Daily posts to help you connect with God
and keep yourself travelling in the right orbit





Hello and welcome to another Orbit, the weekday devotional from the youth team at St Mary’s Reigate. If you’re just joining us for the first time, Orbit is a daily Bible reading, with some thoughts to help you put it into practice in your life. We hope this is useful – if you like it, please do spread the word!

The reading today is slightly longer – but I’ve given you the whole thing rather than editing it down. To explain the context – this is Paul telling the church in Corinth about how to conduct their services.

BIBLE READING – 1 Corinthians 14: 26-33

What then shall we say, brothers and sisters? When you come together, each of you has a hymn, or a word of instruction, a revelation, a tongue or an interpretation. Everything must be done so that the church may be built up. If anyone speaks in a tongue, two—or at the most three—should speak, one at a time, and someone must interpret. If there is no interpreter, the speaker should keep quiet in the church and speak to himself and to God.

Two or three prophets should speak, and the others should weigh carefully what is said. And if a revelation comes to someone who is sitting down, the first speaker should stop. For you can all prophesy in turn so that everyone may be instructed and encouraged. The spirits of prophets are subject to the control of prophets. For God is not a God of disorder but of peace — as in all the congregations of the Lord’s people.


First of all, it probably didn’t sound too thrilling when I said that today’s reading was a list of instructions about how to hold church services; second of all, you’ve probably never been to a church service that was quite like this! Each person bringing their own hymn or mini-sermon; people speaking in tongues; prophets sharing their divinely-inspired wisdom. On one level it sounds like chaos compared to what we might experience in the Church of England or other modern denominations.

Yet at the same time, the whole point is that this is far from chaotic. Paul is actually giving some fairly strict rules for what should and shouldn’t happen in a church service. Rule one: everything that happens, should be done in such a way that it builds up others. This isn’t about gifted preachers receiving acclaim for their abilities, or even musicians being praised and selling albums off the back of their great worship songs. This is about everyone taking part, and everyone’s part being equally valuable.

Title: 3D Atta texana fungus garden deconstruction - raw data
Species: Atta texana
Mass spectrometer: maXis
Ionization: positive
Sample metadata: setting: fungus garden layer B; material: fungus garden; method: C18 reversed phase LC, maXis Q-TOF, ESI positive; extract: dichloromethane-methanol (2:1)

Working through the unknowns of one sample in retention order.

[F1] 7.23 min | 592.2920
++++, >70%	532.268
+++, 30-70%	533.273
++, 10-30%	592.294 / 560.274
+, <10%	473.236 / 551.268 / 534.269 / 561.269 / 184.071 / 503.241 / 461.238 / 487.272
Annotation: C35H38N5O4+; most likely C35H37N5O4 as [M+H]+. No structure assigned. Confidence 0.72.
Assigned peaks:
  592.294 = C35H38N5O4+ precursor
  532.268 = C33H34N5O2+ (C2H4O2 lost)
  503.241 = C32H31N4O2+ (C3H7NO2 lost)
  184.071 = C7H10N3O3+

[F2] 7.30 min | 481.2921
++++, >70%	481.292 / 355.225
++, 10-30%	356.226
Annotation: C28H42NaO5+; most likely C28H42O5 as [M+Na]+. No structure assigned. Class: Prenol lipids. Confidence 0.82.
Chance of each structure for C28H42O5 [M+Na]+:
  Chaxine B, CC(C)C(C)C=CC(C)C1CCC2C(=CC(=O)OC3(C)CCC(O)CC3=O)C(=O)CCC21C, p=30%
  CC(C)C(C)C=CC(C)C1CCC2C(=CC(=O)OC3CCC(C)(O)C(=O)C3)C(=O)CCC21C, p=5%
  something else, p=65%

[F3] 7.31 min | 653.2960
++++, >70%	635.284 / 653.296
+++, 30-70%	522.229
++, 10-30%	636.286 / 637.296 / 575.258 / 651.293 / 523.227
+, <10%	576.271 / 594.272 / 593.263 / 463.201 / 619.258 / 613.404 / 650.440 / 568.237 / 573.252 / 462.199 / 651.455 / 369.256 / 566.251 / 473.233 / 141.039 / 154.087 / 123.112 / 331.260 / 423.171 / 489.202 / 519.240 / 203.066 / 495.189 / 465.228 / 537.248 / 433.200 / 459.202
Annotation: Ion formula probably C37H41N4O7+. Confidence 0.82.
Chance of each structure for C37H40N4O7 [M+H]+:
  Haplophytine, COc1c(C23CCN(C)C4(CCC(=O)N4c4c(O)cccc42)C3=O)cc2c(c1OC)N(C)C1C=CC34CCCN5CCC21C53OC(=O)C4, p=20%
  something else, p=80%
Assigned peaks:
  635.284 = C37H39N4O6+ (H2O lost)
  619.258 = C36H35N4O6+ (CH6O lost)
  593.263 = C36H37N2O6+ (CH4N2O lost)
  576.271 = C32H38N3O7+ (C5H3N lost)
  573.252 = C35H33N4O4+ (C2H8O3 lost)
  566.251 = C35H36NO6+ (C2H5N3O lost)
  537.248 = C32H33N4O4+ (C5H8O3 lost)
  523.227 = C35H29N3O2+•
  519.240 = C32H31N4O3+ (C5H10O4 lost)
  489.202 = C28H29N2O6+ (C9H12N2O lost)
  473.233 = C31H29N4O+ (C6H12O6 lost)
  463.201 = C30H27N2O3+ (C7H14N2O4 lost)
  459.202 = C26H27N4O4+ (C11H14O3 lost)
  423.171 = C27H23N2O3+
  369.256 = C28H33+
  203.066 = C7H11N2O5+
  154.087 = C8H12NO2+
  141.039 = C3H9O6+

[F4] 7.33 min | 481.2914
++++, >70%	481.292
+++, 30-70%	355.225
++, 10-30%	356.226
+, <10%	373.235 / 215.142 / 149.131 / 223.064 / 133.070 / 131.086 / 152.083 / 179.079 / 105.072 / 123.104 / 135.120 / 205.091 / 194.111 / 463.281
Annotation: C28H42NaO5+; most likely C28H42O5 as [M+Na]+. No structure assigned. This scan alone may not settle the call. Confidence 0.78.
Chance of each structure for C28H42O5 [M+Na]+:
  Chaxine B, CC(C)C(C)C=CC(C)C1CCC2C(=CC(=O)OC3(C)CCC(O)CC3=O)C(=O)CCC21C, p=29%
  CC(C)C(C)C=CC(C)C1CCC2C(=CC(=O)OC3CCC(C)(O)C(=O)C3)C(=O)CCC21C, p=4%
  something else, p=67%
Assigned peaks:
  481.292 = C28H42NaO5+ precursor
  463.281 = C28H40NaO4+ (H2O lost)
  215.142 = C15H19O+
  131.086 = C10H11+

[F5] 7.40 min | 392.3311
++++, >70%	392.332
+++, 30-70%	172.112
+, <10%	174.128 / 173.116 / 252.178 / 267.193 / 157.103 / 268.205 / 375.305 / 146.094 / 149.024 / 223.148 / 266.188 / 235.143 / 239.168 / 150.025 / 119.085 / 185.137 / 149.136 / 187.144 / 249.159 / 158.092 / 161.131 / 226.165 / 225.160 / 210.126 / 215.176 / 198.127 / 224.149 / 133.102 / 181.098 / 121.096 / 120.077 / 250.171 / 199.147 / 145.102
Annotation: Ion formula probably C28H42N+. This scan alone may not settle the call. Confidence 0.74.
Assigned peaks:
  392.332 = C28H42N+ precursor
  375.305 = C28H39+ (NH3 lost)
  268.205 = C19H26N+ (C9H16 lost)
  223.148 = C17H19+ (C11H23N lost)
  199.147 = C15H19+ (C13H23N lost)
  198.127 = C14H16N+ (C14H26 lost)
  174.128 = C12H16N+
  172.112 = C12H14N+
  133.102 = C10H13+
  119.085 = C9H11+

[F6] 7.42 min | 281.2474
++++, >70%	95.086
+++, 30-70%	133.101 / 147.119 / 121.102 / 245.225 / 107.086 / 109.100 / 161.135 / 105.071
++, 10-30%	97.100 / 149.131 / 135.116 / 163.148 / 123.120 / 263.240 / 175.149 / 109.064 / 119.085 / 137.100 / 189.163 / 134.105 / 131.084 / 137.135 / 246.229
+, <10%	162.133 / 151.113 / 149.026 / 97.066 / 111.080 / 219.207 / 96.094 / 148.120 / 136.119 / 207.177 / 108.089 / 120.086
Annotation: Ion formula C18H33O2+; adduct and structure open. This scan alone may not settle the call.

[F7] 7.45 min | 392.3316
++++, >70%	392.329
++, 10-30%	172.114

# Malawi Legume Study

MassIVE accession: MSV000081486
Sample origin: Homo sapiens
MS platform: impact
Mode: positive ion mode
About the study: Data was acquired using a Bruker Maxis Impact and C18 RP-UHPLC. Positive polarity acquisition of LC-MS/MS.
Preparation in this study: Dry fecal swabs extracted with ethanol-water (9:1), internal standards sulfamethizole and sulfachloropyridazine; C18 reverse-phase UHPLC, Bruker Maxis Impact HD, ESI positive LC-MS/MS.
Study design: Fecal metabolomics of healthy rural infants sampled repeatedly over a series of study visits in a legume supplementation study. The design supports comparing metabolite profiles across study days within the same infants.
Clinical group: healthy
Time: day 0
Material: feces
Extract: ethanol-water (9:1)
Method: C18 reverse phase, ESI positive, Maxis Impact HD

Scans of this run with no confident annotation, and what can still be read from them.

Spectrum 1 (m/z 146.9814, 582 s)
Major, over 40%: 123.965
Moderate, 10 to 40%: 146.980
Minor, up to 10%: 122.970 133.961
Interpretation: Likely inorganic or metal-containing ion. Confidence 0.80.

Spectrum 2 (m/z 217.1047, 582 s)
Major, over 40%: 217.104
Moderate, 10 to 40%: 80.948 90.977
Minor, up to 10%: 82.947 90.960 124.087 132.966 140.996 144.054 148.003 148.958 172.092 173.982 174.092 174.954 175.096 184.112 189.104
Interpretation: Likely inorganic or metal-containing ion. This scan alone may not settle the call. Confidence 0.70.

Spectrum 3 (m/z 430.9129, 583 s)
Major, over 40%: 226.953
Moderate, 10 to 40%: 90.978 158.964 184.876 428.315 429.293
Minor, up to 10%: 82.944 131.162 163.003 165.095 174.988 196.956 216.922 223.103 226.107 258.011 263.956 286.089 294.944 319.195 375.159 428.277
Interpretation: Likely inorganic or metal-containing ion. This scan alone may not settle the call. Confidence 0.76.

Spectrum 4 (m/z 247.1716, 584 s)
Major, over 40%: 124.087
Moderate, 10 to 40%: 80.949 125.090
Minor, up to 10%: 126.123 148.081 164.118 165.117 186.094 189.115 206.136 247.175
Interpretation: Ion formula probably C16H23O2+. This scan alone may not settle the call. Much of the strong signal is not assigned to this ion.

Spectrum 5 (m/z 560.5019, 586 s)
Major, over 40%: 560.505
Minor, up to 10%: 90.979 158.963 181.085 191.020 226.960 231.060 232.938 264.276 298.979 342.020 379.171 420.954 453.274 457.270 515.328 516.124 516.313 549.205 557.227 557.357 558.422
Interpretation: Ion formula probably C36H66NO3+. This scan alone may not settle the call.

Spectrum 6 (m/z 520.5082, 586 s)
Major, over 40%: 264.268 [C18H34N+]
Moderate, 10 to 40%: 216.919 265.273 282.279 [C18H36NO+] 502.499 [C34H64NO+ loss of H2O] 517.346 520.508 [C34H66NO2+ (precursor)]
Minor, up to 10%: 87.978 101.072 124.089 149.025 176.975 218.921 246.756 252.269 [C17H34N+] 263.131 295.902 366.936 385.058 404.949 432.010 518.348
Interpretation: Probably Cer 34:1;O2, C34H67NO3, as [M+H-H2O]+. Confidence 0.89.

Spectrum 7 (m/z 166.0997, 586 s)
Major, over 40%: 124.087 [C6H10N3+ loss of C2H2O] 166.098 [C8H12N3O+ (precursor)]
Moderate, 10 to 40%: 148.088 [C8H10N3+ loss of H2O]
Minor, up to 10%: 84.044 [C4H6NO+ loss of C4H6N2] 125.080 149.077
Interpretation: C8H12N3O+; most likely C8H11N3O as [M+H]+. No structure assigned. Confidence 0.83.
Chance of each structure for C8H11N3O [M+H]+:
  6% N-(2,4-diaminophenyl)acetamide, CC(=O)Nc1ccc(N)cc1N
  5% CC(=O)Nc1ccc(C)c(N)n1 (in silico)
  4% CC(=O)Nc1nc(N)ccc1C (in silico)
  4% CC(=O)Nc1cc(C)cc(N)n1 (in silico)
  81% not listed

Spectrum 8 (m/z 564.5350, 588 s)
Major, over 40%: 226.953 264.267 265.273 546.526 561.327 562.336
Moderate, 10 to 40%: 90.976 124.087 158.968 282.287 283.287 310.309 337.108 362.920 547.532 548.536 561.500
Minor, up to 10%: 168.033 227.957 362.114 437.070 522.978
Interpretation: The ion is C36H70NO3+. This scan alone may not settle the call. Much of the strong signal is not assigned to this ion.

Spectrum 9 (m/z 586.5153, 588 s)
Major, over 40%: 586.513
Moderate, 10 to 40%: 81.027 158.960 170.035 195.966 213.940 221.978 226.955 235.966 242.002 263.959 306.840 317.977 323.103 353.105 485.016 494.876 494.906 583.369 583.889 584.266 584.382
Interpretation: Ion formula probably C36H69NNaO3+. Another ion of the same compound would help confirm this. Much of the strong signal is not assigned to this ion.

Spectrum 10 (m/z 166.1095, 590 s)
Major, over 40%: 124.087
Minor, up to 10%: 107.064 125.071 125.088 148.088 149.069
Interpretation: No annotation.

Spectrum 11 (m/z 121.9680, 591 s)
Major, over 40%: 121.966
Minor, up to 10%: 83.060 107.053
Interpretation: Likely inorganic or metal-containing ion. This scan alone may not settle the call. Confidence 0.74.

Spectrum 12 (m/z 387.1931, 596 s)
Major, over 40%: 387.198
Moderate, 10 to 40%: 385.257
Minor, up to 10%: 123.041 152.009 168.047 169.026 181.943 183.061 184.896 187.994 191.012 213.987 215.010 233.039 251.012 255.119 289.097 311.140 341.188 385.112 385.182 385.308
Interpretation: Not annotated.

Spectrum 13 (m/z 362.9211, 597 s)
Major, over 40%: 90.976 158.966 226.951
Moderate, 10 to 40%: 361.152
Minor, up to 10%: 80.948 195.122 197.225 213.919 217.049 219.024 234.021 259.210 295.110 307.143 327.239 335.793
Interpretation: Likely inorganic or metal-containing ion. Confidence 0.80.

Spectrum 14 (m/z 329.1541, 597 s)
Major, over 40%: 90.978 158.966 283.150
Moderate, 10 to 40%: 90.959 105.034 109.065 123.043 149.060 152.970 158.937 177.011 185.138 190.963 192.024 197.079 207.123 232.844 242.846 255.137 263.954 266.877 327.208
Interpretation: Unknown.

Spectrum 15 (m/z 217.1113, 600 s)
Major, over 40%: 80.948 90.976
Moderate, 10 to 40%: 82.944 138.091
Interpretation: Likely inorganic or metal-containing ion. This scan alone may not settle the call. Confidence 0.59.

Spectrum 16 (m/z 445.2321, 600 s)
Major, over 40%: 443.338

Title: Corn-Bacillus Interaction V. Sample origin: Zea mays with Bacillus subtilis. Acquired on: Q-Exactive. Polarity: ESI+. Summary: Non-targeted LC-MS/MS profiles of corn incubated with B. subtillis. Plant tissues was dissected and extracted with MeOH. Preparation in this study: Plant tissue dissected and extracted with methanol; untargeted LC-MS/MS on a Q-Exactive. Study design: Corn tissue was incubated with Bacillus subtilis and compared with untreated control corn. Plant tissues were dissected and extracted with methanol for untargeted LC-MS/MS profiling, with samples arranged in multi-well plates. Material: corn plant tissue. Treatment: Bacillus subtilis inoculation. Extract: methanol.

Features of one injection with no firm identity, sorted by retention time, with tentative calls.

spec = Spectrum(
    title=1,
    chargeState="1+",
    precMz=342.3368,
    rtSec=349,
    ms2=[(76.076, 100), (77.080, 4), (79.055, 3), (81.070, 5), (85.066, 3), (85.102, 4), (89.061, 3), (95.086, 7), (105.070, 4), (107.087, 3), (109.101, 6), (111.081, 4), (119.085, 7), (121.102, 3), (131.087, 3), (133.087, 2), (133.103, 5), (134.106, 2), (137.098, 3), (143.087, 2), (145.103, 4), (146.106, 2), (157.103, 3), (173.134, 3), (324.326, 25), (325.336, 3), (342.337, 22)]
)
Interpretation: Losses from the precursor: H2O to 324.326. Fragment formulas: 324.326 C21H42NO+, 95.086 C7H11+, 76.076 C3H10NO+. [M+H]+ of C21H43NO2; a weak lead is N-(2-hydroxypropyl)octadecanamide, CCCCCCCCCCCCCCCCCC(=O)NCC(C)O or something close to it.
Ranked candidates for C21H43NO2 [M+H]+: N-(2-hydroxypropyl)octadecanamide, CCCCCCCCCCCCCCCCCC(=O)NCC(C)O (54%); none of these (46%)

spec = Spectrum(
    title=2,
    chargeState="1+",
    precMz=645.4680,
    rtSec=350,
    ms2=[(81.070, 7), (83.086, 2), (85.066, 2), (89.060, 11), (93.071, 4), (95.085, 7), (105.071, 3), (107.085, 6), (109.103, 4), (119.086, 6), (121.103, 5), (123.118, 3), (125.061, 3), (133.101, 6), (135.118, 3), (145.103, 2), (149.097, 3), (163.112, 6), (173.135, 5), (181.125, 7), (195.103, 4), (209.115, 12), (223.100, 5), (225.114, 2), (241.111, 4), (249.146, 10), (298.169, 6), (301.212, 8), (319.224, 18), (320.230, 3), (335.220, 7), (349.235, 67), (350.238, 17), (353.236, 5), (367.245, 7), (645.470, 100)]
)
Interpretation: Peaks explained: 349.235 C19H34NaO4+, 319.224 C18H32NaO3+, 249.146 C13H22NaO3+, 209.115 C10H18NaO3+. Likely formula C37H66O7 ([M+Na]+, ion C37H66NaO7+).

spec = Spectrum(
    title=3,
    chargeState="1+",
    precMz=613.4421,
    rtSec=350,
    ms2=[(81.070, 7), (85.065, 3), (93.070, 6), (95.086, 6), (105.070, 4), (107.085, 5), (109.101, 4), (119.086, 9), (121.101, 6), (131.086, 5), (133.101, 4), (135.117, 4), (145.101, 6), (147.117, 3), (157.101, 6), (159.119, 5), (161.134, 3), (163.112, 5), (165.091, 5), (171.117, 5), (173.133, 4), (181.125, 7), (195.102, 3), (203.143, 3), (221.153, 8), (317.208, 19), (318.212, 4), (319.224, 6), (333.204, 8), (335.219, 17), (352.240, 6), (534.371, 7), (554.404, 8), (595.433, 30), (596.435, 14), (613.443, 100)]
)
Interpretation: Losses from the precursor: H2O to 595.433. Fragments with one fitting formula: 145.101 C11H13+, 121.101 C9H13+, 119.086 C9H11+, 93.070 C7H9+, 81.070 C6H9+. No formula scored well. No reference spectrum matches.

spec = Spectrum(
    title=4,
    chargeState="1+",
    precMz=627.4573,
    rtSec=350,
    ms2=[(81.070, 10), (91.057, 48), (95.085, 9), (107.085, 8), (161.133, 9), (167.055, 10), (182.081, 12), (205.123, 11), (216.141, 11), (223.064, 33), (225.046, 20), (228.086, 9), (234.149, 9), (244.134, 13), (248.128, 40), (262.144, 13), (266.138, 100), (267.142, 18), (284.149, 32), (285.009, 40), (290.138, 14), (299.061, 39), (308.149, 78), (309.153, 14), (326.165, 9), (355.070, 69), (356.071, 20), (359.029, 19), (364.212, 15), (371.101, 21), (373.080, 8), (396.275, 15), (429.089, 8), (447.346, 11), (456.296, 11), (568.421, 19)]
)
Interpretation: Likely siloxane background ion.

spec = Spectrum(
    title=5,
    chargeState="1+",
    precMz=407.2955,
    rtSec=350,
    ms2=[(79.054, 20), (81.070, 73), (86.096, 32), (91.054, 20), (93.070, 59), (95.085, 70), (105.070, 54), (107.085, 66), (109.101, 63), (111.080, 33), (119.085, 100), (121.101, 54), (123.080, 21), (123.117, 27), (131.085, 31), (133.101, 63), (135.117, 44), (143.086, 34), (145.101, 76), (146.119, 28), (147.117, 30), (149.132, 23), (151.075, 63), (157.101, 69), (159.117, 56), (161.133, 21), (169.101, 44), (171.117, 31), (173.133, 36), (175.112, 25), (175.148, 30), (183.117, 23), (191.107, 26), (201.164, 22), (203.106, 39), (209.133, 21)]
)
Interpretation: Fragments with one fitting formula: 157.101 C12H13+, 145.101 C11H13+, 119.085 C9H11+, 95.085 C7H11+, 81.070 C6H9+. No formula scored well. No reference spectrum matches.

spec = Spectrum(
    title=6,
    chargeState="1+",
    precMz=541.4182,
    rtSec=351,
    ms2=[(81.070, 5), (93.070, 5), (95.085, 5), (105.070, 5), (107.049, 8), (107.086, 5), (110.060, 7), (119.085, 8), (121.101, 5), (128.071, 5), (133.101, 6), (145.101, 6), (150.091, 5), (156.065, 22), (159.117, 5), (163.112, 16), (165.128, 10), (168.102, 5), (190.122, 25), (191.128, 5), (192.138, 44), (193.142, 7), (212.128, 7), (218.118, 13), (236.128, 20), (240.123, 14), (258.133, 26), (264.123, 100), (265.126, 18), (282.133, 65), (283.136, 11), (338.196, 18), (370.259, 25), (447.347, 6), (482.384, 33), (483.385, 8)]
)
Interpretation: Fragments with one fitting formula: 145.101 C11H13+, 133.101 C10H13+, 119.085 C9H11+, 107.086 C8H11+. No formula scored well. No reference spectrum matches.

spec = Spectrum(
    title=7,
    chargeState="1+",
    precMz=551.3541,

Rule two: there needs to be a structure and an order to things. If people are to speak in tongues – which is never a high priority to Paul anyway – then they should speak one at a time, and there should be three of them at the most. There should be the same number of prophets – people bringing words of encouragement from the Holy Spirit – and they too should prophesy in turn. God, says Paul, is a not a God of disorder but of peace. He doesn’t want church to be a place of chaos, but a place of safety, where his people are genuinely seeking to love one another, and him.

The third and final rule: in church, God is still in charge. All of the elements of Paul’s imagined church service – the tongues, the prophecies, the revelations and the interpretations – all of them still come from God. Without his presence and involvement, this is just a group of people standing around, acting weird. That’s why Paul includes an extra instruction – if someone is sitting down, and hears God speak to them, they should stand up and speak, and the previous speaker should stop to let them.

Three important rules for church: equality, order, and listening to the Holy Spirit. The big challenge for us to think about today: how much do our modern church services really resemble what Paul is describing? We do a pretty good job in today’s church of being ordered and organised… but do we make enough room for the spontaneity of the Spirit, or even for each other?

There are lots of great things about the way we do church today, but it’s always helpful to look back and learn from what the early church did too. Equality, order, and listening to the Holy Spirit – ideals that need to remain at the heart of every church family, ours included.

You might want to join me in praying this prayer.


Lord, I thank you for your church, and for calling me to play a part in it. I ask that you would use me to build up other members of my church family, and that I would meet you and experience you through taking part in it. Amen


There’s now a chance for you to pray, or listen to God, or simply be still for a few moments.



Each day we will provide you with a simple challenge; something to do which helps you put this little thought into action. Here’s today’s challenge:

Spend some time today praying for the leaders of your church – that God would bless them, build them up, and help them to capture some of the spirit of the early church described in Paul’s letter to the Corinthians. If you’re wondering how else to pray for them – why not get in touch with one of them, and ask?

If you want to get in touch, you can always email, or message us on Instagram – we’re @stmarys_satellites. Let us know what you think of this daily reflection – please – we’d love your feedback. 

We’ll be back with another edition of Orbit tomorrow. Thanks for taking part today!